Try Squares v. Combo Squares

This is an oblique response to the question on the accuracy of Starrett Combo Squares v. other manufacturers.
Although the Starrett is a first rate combo square, it still cannot compete with a good quality try square in terms of repeatable accuracy over the life of the tool, due to that fact that it has moving parts that are subject to wear.
The Marples 9" "Shockproof" (no longer manufactured - r.i.p.) was manufactured to conform to the British Standard 3322 of +- 0.01mm per cm of blade length. (El Sauro has its mate and can check it against his Athol Collection).
The Ulmia has a stated tolerance of +- 0.10mm over the length of the 35cm blade.
I've used both of these try squares for a number of years and reach for one of them to check squareness of cut rather than for the Starrett Combo Square.
For machinery setup I use a Starrett No.20 Engineers Square.
I periodically check these squares, using a Starrett No.380 Machinist's Straightedge as a reference and have never had a need to adjust them.
The point, as it relates to the question of the OP, is that it is cheaper to manufacture a dead on try square than a dead on combo square and the try square provides a third, economical option to the Starrett v. Other Manufacturers dilemma. (remember, even god never made a square johnson)
I fear that the preferential usage of the combo square over the try square is a direct result of the influence of Brother Norm and his Carpenterish ways.
We should seek to overcome this influence, insofar as we aspire to the heights of craftsmanship implied by the search for accuracy that must be measured in angstrom units and its application to a material whose deformities are measured in fractional inches.
I remain, tongue very much in cheek,
Y.O.B. (yer obstinate bastige)
Regards, Tom Thomas J. Watson-Cabinetmaker Gulph Mills, Pennsylvania http://users.snip.net/~tjwatson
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I like one that is cast or machined with no moving parts. There is a lot less margin for error, operator or otherwise.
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Tom Watson wrote:

    mahalo,     j. johnson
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TJW:

I prefer a combo (shouldn't it be combi?) over others onna 'count of I use the adjustability of the blade projection for lay out work. Been doing this long before Norm came on TeeBee.
UA100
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wrote:

Dearest El Sauro:
If'n ya wanna use da wrong tool fer da yob, dat's yer lookout.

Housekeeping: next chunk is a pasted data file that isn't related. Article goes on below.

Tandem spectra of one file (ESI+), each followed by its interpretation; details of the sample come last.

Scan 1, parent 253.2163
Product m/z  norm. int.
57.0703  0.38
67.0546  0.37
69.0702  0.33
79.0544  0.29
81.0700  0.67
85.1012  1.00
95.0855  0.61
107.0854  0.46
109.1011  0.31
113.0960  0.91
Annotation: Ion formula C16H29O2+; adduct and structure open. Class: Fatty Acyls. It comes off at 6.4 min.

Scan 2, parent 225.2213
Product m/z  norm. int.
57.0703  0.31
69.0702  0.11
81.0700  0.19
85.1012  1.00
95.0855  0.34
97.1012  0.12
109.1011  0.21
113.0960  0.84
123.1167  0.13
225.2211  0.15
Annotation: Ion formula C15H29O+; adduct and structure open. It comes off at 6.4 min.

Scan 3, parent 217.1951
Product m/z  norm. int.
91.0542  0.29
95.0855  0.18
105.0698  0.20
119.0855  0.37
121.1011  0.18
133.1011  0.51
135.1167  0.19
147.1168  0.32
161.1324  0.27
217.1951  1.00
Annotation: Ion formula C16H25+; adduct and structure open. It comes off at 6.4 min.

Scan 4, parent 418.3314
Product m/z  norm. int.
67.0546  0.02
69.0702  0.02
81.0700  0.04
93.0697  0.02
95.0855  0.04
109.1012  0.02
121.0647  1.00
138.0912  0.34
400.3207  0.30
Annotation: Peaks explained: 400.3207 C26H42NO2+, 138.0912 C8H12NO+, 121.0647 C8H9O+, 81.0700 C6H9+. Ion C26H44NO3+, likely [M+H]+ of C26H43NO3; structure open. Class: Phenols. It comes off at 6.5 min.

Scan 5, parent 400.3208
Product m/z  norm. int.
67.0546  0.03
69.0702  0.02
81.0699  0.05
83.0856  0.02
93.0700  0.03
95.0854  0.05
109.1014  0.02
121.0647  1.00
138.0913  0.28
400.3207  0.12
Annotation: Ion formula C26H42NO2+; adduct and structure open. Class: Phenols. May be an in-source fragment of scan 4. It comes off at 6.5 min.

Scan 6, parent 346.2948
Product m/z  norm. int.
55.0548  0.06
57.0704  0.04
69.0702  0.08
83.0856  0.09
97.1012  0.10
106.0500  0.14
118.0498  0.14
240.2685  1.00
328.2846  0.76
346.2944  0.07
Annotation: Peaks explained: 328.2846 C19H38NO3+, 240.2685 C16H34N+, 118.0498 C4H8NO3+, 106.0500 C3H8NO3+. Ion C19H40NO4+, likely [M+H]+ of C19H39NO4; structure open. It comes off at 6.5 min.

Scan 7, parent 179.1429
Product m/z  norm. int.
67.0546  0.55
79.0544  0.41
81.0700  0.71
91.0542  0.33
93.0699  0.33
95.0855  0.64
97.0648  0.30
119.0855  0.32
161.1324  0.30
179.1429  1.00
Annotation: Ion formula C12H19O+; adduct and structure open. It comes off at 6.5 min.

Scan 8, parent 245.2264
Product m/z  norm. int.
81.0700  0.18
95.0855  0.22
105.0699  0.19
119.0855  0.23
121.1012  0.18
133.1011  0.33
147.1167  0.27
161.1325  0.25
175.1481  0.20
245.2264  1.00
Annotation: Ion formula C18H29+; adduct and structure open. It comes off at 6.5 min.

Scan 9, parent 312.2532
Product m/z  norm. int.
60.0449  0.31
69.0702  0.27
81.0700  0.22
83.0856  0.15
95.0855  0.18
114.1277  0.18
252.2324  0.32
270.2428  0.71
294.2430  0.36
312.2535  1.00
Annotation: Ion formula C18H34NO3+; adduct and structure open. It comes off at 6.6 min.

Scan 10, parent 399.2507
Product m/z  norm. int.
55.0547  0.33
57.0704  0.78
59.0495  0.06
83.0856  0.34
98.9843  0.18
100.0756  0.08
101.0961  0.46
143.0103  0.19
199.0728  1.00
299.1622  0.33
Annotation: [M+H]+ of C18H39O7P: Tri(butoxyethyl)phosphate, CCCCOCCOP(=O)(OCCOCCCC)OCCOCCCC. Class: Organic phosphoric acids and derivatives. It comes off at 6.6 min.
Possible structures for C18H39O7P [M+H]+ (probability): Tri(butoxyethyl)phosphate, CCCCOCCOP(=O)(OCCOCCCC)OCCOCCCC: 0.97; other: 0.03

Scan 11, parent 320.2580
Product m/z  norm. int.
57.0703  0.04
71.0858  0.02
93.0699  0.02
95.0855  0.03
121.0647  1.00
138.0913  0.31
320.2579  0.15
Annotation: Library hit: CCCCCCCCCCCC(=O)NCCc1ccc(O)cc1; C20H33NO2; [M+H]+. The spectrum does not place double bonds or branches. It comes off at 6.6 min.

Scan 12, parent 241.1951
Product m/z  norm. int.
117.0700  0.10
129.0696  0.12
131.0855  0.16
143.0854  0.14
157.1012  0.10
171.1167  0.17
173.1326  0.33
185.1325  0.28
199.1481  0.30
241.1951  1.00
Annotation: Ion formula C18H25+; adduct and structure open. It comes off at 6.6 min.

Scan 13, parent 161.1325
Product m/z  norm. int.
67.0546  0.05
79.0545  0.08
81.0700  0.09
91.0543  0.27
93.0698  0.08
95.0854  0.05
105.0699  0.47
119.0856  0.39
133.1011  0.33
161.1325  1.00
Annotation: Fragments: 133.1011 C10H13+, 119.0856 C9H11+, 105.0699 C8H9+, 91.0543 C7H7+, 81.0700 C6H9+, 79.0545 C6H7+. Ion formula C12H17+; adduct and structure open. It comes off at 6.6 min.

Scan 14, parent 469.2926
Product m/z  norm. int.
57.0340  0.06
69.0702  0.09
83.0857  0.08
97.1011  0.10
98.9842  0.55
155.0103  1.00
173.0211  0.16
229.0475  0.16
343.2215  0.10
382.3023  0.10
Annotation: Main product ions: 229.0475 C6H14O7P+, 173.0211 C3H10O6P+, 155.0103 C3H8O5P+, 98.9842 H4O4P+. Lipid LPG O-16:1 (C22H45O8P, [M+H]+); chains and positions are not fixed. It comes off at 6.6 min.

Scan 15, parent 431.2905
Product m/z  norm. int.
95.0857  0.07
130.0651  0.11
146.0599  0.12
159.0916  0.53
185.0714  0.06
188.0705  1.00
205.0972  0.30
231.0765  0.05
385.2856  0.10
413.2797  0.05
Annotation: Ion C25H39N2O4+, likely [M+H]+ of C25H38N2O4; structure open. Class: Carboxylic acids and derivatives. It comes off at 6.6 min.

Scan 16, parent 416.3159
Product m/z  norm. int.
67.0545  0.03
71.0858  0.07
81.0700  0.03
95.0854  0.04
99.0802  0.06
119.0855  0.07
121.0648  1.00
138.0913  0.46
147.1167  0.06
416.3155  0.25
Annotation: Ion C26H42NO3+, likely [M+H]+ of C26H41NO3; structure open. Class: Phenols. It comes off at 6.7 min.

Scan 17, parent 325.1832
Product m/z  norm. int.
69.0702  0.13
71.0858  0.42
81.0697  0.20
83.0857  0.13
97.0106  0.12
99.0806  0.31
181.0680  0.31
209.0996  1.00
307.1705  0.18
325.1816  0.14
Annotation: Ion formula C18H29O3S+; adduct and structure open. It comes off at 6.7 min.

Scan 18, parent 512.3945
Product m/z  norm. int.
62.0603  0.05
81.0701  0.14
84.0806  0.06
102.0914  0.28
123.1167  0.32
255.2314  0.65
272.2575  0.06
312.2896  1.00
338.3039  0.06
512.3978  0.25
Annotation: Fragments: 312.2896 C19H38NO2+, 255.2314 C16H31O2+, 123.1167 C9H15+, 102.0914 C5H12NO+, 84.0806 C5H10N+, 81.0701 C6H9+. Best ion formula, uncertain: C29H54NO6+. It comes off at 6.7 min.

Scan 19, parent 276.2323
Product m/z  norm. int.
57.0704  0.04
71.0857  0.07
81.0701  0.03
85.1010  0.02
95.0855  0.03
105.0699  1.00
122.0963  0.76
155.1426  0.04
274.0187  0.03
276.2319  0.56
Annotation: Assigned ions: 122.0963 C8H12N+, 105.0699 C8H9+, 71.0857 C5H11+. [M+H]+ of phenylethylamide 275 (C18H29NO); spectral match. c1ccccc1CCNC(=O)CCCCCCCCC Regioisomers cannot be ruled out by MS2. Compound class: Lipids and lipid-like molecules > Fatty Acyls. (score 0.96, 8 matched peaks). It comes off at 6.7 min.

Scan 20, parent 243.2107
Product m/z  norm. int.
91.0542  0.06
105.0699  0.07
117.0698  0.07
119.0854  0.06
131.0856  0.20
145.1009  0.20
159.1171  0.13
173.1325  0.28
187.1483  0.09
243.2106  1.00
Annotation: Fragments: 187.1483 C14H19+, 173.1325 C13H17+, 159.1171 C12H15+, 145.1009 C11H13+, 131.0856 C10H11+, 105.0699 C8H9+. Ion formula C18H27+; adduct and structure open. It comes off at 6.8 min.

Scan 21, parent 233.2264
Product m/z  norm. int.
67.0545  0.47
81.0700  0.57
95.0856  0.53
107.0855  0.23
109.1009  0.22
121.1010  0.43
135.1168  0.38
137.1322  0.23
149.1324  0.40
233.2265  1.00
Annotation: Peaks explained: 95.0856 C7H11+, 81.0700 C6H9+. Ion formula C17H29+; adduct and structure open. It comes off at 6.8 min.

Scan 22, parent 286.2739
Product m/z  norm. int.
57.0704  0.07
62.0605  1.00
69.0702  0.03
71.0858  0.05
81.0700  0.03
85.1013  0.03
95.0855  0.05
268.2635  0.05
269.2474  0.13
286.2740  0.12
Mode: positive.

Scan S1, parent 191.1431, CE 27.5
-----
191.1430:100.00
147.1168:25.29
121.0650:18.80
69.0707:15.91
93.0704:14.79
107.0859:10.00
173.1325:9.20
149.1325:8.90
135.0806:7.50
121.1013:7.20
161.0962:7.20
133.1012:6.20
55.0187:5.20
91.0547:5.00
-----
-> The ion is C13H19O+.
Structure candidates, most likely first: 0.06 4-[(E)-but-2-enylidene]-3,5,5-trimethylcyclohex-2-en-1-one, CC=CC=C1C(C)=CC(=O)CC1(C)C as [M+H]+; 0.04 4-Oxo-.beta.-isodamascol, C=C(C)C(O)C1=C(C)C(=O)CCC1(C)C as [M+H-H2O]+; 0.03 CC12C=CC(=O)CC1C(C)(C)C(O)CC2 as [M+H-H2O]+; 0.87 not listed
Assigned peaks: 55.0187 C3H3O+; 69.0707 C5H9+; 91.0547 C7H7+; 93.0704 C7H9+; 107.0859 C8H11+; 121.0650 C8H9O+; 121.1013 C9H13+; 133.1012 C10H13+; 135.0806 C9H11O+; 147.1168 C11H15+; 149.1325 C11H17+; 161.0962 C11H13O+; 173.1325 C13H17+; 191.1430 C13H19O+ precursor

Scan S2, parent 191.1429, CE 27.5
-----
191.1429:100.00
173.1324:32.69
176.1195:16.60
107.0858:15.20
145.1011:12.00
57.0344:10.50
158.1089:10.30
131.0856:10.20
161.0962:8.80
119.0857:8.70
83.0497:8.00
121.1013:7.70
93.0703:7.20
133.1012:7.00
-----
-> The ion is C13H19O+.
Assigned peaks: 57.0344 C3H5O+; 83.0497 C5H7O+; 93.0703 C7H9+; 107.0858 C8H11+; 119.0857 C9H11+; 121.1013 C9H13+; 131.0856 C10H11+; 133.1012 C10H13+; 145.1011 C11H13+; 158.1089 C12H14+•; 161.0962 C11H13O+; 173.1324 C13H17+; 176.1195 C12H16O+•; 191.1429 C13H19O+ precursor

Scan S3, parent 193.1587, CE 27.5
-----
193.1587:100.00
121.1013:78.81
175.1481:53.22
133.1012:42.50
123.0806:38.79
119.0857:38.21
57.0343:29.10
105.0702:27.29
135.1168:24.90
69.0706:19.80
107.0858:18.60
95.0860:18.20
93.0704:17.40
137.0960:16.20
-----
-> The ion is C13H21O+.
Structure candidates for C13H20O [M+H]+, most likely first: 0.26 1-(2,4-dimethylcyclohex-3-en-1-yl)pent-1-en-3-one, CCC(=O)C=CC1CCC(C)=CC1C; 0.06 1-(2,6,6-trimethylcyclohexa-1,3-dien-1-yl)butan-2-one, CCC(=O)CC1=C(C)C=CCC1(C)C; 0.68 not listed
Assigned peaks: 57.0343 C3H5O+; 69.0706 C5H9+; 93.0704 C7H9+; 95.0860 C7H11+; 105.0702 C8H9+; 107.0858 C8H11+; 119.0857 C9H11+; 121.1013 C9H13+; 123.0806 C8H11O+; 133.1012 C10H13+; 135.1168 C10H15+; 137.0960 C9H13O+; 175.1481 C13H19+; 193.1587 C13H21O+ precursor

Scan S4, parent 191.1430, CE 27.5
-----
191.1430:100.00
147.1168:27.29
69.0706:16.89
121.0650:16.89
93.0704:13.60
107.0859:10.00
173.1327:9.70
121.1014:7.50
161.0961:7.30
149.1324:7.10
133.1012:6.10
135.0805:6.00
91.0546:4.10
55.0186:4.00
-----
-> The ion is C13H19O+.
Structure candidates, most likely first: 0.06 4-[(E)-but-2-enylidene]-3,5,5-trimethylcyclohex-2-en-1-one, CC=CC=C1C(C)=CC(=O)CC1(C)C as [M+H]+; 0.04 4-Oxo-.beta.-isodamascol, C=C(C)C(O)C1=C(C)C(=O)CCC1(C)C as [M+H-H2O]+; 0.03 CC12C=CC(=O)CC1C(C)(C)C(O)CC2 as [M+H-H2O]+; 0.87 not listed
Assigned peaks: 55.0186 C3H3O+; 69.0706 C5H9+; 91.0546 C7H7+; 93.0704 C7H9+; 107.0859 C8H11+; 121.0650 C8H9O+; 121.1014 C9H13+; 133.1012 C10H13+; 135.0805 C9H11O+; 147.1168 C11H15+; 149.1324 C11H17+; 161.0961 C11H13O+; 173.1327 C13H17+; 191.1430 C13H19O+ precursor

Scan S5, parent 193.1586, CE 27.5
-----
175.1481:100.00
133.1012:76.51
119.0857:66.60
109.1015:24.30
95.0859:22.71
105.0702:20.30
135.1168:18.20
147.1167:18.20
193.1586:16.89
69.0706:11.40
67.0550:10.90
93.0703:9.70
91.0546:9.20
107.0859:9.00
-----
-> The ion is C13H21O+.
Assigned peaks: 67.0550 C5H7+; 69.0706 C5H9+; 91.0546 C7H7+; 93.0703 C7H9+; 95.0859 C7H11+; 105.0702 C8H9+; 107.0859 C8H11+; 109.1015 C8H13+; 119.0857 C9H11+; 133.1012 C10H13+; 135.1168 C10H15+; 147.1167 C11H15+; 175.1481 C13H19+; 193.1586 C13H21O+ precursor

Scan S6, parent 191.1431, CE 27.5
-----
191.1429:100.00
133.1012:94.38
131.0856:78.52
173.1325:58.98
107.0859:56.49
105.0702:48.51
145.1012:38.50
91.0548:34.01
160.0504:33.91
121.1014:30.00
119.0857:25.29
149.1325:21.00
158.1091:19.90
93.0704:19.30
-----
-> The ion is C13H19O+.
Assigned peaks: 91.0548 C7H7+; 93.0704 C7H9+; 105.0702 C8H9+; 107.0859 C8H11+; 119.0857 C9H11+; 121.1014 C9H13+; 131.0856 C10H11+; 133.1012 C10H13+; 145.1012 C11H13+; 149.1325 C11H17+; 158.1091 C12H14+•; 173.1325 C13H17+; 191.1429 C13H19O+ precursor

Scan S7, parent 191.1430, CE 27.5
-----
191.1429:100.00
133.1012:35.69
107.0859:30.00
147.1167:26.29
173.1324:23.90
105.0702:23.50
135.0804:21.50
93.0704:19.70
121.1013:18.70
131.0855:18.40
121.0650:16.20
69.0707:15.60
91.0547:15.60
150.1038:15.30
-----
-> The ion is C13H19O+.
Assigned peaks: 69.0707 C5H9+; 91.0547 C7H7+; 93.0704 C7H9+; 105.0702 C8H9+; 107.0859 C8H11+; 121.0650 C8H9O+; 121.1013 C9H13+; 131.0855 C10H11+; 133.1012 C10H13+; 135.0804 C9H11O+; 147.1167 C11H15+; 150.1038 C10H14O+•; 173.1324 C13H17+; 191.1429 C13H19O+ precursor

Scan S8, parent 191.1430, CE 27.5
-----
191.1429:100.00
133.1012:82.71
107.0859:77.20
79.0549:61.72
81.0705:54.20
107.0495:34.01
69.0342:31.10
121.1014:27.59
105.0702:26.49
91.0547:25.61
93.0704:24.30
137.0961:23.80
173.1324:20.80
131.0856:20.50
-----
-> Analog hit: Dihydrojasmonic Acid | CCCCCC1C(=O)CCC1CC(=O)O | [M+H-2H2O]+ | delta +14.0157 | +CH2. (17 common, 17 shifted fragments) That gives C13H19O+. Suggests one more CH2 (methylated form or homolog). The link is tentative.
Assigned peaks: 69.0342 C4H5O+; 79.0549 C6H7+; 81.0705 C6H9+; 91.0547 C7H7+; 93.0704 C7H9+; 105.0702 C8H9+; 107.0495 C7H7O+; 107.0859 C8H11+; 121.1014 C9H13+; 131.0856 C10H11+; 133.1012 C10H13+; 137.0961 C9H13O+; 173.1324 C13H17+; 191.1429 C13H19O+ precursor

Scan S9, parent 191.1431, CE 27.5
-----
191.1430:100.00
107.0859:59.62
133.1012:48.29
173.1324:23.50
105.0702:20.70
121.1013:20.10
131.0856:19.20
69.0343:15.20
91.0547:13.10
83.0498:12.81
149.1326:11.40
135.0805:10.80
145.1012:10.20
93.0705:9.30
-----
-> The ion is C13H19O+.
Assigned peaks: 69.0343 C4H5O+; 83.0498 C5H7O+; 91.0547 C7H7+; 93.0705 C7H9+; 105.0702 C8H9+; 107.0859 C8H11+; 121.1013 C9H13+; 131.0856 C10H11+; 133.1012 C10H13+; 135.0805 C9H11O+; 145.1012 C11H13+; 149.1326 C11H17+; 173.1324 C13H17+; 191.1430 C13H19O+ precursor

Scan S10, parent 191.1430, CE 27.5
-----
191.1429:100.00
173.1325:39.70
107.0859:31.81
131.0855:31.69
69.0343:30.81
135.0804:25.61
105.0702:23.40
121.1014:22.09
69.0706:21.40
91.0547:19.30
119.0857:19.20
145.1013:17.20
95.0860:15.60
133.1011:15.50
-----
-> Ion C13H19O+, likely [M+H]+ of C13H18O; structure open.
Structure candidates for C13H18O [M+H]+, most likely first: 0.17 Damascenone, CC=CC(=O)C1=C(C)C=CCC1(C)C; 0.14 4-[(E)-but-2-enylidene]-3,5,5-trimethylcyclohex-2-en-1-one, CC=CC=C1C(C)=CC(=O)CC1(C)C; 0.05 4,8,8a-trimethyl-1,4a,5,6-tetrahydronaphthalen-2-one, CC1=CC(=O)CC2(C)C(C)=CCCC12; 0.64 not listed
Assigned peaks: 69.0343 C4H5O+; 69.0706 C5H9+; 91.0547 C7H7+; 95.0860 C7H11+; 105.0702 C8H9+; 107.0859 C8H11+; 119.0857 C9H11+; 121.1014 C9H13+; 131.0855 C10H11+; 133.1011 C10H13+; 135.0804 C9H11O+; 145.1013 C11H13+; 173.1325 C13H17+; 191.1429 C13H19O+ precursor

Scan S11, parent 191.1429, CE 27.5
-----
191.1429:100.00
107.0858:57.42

Howsomever, if'n yer is interested in der accuracy of der t'ing, 'tis best ter use der try square ter try ter get der t'ing square.
Fer de alternate usage yas described, I recommends da Ulmia 315K Streichmab, mit der zingle und dooble cutters.
BTW - combo ist zingular und combi ist plural, yust like concerto be singular und concerti be plural, aldough we must give conzideration to der fact dat concertos has come into common usage, albeit only by der peoples wid low foreheads.
Regards, Tom Thomas J. Watson-Cabinetmaker Gulph Mills, Pennsylvania http://users.snip.net/~tjwatson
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How would one adjust a square.
I a really nice looking rosewood and brass 6" square that I bought last year (British company manufactured in India - can't remember the name) that is off considerably. (I also have a 3" engineers square that I found in my grandfathers garage. It's about 50 years old, rusted, and most of the markings are gone. You guessed it - it's dead on accurate)
Is there a way to fix it or did I buy an expensive paper weight?
-Chris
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On 30 Sep 2003 11:24:11 -0700, snipped-for-privacy@mybluelight.com (Chris) wrote:

You would have to lap the inside edge until it's square to the brass.
Regards, Tom Thomas J. Watson-Cabinetmaker Gulph Mills, Pennsylvania http://users.snip.net/~tjwatson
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On 30 Sep 2003, Tom Watson spake unto rec.woodworking:

    That would take forever, wouldn't it? Not to mention the wear and tear on one's tongue. Do you think a cat could be trained to do it?
Scott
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On Tue, 30 Sep 2003 19:20:38 GMT, Scott Cramer

Yes.
cf Red Lion Abrasive Compounds
http://www.divinebrothers.com/products_c.html
Regards, Tom Thomas J. Watson-Cabinetmaker Gulph Mills, Pennsylvania http://users.snip.net/~tjwatson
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